Arguably the biggest development to hit trucking industry news this year came toward year’s end, yet was two decades in the making. In October, the first Mexican carrier was scheduled to cross deep into the U.S. in a pilot project allowing for cross-border transport of goods.
The concept dates to the signing of the North American Free Trade Agreement (NAFTA), signed some 20 years ago. But cross-border transport has existed since only in the abstract due to political wrangling and safety issues.
But even in the wake of cross-border test run, controversy over the issue has not abated. In a show of solidarity against the measure, U.S. Reps. Bob Filner (Democrat) and Duncan Hunter (Republican) joined Teamsters President James Hoffa in standing guard at the border with Mexico. Hoffa cited drug violence that has marred Mexican society as one of the reasons for his opposition.
“The fact remains that Mexico does not meet our safety standards, and a violent drug war is raging there, which the Mexican government is powerless to control,” he said in a statement.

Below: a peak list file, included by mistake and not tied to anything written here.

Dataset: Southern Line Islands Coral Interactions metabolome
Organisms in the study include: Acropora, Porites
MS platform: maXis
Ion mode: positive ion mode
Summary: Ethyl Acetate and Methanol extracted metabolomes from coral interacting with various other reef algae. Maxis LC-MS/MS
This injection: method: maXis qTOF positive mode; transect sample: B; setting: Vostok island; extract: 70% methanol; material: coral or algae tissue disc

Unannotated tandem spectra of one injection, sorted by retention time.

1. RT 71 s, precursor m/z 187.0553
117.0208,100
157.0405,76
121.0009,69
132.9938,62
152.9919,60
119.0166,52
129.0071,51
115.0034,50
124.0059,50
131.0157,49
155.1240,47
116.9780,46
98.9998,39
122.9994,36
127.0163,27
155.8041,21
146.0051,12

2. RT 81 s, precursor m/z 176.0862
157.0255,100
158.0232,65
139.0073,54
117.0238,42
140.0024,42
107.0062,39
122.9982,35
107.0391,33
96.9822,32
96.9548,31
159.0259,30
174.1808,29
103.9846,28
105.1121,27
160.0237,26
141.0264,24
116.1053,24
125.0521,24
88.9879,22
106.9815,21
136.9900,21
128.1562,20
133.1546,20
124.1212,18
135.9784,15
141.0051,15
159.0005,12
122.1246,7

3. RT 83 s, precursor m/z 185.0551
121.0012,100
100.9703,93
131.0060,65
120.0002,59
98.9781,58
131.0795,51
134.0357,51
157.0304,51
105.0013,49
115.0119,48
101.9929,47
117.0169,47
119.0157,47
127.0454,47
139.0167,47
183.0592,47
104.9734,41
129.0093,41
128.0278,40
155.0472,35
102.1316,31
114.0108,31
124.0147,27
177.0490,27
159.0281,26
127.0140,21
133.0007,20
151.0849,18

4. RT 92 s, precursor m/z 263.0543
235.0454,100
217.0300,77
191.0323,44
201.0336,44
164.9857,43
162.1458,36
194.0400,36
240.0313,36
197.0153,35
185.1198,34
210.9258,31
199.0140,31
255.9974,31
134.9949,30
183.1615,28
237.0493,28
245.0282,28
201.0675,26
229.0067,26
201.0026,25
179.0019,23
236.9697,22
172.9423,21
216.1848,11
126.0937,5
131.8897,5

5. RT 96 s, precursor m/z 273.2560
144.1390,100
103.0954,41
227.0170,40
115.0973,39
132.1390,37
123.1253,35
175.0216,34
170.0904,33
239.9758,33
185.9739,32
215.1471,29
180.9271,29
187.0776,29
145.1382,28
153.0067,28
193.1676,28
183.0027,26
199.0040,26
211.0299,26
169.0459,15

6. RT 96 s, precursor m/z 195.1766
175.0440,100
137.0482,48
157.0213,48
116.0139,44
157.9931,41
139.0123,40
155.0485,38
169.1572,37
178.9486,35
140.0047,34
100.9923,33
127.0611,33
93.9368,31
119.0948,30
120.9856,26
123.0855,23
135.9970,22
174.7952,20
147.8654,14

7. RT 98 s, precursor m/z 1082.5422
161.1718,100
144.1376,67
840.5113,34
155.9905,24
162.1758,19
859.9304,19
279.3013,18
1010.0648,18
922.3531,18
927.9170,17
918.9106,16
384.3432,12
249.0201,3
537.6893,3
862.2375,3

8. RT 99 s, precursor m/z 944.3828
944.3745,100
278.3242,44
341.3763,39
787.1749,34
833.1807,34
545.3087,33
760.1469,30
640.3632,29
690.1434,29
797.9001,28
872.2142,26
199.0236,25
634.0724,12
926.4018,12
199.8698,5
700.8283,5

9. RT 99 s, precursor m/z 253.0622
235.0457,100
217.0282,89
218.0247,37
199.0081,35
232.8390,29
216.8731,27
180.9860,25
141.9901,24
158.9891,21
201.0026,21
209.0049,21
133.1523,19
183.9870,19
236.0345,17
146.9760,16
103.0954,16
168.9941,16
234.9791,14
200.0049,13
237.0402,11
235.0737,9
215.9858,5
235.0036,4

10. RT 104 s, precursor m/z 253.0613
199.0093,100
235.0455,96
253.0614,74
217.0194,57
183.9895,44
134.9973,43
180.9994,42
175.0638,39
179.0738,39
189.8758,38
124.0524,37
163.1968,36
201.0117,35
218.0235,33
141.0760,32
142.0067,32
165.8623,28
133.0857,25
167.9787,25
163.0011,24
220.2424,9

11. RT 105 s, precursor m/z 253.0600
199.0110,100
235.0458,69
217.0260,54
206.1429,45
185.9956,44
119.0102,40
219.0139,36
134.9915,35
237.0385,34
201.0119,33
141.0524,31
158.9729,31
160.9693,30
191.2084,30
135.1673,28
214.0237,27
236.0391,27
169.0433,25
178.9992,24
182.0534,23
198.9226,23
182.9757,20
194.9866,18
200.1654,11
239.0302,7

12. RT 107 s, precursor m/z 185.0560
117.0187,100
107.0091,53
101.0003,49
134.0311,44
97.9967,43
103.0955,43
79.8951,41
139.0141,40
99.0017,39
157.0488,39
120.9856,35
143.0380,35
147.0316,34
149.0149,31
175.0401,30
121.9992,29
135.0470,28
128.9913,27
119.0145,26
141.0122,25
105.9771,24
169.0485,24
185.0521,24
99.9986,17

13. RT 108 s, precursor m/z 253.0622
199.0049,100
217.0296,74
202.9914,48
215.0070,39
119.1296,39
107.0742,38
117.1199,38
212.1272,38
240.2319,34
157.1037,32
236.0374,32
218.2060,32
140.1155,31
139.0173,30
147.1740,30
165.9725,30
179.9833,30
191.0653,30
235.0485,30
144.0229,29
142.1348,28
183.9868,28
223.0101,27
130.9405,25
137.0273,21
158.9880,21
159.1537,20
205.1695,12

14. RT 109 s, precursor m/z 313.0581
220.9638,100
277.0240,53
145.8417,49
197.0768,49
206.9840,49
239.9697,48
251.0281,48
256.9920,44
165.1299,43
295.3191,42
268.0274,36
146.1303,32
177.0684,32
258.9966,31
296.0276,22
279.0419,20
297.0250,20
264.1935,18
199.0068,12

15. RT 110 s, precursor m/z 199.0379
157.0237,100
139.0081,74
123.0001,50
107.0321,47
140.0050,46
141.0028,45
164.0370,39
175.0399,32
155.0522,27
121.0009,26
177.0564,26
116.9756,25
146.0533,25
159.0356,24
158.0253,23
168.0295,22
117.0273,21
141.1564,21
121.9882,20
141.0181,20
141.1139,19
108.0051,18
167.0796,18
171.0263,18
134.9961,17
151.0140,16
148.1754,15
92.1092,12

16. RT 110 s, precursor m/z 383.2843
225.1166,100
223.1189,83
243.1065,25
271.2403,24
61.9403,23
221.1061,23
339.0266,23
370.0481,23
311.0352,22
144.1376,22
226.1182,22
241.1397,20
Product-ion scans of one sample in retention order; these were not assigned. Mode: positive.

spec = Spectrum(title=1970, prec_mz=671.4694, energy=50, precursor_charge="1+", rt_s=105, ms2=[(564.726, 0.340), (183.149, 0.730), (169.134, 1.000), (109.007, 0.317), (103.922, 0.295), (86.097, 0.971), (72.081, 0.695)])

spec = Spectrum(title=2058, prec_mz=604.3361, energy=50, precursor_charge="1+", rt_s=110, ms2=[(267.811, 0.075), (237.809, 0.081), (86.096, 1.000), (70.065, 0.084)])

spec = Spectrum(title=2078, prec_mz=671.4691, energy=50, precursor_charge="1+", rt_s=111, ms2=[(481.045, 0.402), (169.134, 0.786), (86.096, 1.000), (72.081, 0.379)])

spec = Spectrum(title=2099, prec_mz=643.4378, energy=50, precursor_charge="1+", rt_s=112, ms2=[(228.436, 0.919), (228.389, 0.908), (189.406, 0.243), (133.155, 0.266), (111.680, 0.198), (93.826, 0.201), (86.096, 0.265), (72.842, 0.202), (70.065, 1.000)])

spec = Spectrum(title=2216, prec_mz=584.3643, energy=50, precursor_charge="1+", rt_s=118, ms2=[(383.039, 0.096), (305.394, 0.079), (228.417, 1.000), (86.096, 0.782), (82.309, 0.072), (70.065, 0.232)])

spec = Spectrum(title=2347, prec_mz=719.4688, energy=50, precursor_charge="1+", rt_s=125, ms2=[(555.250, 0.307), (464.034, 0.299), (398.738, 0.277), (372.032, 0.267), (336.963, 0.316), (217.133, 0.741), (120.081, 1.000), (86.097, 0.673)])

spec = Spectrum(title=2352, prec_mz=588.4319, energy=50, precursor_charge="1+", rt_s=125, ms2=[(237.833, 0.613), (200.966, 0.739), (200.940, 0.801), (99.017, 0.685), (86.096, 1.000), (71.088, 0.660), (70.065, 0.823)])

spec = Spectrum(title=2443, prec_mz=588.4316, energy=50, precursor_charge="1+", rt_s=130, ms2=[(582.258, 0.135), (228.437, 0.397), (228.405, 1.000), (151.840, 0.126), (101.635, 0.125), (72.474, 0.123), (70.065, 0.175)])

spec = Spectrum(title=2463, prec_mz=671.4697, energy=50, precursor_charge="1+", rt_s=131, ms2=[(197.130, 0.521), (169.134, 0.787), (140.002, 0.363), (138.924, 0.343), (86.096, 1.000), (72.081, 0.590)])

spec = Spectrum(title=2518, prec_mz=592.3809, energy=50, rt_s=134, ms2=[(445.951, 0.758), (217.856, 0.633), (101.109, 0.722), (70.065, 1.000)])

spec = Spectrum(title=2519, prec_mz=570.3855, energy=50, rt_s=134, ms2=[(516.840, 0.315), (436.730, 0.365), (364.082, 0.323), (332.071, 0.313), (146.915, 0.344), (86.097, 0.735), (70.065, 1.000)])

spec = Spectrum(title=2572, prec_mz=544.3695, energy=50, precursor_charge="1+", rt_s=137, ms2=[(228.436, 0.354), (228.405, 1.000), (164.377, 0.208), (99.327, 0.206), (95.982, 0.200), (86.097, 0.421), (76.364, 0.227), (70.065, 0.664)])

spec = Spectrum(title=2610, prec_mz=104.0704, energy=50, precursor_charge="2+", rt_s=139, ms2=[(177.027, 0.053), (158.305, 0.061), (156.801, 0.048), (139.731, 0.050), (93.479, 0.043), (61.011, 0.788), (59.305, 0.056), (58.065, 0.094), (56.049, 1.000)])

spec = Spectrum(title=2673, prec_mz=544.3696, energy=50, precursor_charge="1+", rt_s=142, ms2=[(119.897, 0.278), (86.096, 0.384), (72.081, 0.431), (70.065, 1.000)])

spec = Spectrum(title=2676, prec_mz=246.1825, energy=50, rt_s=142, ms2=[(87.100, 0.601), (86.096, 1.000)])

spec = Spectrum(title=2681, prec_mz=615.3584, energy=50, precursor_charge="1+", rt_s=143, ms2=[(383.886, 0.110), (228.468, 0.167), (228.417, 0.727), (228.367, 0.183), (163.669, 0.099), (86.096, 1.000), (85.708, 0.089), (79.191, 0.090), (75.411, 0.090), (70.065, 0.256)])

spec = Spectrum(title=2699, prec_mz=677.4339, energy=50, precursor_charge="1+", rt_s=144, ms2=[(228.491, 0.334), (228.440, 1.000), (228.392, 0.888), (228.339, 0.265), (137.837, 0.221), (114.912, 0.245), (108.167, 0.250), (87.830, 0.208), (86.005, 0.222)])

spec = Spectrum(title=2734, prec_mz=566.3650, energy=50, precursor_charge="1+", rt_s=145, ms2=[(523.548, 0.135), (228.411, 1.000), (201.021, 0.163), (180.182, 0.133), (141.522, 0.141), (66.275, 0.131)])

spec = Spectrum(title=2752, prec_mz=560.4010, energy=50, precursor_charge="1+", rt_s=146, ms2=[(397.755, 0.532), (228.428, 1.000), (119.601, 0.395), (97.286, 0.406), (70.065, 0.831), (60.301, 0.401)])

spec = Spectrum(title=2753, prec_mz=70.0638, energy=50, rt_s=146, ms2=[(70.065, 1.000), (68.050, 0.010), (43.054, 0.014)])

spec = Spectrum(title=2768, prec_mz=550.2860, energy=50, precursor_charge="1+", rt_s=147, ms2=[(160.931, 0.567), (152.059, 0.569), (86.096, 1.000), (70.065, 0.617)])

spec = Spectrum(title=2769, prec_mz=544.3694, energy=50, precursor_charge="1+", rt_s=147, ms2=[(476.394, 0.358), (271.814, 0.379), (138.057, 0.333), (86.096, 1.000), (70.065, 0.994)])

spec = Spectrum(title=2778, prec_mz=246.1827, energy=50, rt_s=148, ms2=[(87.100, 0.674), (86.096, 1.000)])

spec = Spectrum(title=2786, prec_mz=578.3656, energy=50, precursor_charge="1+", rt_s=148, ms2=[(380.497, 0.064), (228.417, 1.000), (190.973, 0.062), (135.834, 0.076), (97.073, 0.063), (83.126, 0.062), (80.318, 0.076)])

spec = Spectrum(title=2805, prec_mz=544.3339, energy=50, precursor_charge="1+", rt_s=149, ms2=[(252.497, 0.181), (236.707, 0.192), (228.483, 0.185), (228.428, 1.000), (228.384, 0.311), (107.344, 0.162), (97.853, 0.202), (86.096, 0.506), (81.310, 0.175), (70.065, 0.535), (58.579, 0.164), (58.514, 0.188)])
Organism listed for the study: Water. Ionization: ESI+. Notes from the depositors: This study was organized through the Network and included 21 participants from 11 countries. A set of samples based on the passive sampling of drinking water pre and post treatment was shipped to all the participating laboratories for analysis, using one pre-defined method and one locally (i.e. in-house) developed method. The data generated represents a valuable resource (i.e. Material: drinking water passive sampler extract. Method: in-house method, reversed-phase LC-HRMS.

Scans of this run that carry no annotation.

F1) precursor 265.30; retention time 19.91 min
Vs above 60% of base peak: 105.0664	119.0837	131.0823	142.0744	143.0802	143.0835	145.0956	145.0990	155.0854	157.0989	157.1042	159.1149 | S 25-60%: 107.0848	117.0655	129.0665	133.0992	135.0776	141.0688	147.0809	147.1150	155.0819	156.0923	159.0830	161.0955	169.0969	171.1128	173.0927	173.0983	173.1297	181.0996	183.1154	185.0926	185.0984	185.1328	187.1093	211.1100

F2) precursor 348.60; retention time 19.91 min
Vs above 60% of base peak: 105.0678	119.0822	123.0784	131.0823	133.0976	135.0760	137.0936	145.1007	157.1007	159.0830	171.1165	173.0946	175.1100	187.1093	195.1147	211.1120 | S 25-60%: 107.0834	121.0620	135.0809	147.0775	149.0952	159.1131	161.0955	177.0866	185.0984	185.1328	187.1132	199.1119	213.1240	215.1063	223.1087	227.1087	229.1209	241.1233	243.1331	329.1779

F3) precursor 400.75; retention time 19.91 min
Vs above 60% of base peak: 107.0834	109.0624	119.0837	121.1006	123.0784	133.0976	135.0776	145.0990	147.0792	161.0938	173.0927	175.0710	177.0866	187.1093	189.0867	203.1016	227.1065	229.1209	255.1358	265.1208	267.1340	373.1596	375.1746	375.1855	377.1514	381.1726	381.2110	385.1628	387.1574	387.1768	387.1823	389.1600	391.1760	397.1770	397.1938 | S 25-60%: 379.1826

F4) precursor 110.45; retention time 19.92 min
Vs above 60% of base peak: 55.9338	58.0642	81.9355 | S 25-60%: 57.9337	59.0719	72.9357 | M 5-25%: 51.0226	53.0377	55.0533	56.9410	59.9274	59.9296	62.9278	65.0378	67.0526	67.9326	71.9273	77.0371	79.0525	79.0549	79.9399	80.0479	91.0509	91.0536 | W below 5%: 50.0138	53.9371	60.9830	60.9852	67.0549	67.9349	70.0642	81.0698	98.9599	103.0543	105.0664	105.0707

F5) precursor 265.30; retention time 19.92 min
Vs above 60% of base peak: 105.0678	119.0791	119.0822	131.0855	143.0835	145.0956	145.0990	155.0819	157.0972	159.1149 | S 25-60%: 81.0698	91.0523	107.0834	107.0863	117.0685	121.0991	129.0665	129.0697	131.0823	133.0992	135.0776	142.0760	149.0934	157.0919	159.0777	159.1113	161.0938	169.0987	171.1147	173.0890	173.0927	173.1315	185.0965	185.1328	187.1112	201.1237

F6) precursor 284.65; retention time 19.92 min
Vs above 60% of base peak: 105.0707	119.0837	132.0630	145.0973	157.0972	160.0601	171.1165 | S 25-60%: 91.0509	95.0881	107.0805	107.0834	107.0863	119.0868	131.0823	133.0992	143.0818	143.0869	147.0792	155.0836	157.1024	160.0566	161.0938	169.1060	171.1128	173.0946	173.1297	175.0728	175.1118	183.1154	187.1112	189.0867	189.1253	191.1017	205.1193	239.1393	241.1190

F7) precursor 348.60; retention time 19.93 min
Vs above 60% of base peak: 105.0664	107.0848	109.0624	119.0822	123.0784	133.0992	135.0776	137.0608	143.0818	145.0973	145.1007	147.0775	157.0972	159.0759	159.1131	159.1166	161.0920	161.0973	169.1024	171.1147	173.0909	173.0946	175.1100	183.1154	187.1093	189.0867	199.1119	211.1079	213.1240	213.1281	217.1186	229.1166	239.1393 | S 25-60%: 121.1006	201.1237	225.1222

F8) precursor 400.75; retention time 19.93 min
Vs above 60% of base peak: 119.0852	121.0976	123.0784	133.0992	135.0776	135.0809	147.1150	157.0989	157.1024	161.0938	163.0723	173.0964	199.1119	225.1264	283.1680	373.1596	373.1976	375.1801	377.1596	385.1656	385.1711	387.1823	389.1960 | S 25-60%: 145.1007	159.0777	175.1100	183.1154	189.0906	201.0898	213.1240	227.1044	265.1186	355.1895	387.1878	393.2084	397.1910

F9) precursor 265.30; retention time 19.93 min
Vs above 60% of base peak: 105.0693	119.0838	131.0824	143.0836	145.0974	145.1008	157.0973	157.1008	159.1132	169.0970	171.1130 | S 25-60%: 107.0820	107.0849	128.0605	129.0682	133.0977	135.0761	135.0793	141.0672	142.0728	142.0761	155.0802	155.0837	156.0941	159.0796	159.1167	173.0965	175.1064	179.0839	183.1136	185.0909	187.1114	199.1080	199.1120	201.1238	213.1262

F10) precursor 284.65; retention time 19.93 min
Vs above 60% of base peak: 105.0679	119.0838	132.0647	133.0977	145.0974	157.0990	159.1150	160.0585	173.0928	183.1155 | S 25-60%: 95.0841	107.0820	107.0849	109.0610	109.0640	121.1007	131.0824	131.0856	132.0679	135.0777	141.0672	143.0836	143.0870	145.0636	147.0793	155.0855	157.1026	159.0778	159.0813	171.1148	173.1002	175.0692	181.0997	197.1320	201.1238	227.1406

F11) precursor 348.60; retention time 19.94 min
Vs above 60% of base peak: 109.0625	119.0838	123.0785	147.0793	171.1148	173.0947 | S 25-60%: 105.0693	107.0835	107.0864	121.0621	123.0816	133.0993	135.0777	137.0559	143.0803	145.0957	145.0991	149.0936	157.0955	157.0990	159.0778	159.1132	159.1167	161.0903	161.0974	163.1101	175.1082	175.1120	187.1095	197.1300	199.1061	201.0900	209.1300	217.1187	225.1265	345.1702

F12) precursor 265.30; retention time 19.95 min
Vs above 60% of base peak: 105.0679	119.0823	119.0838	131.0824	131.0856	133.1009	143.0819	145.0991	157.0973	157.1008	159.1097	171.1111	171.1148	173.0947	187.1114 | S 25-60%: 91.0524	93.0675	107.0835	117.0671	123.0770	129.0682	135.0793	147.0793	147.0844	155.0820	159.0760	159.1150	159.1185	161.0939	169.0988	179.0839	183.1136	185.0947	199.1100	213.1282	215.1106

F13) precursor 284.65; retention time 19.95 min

In addition to the lawmakers, Hoffa was surrounded by some 75 union members from five states expressing opposition. Many haulers fear that letting trucking companies from Mexico deliver their goods instead of transferring them to American truckers for delivery will jeopardize American jobs and highway safety.
For its part, the American Trucking Association expressed tentative endorsement, praising both countries for working to end the “long-running and unnecessary dispute.”
Despite the pushback, Transportes Olympic became the first Mexican firm to be approved for such cross-border transport in October, the first since the 1994 NAFTA agreement that allowed for bi-national transportation of goods. The Mexican firm’s plotted trajectory involved crossing at Laredo, Texas, heading 450 miles north to Garland to deliver industrial equipment.
Early cross-border transport hasn’t sparked too much interest as yet, with only about ten Mexican firms inquiring about applying for the program. Only time will tell if cross-border hauling will bode well or ill for U.S. trucking companies. In the meantime, it’s an issue worth keeping an eye on cross-border trucking industry news in the coming year.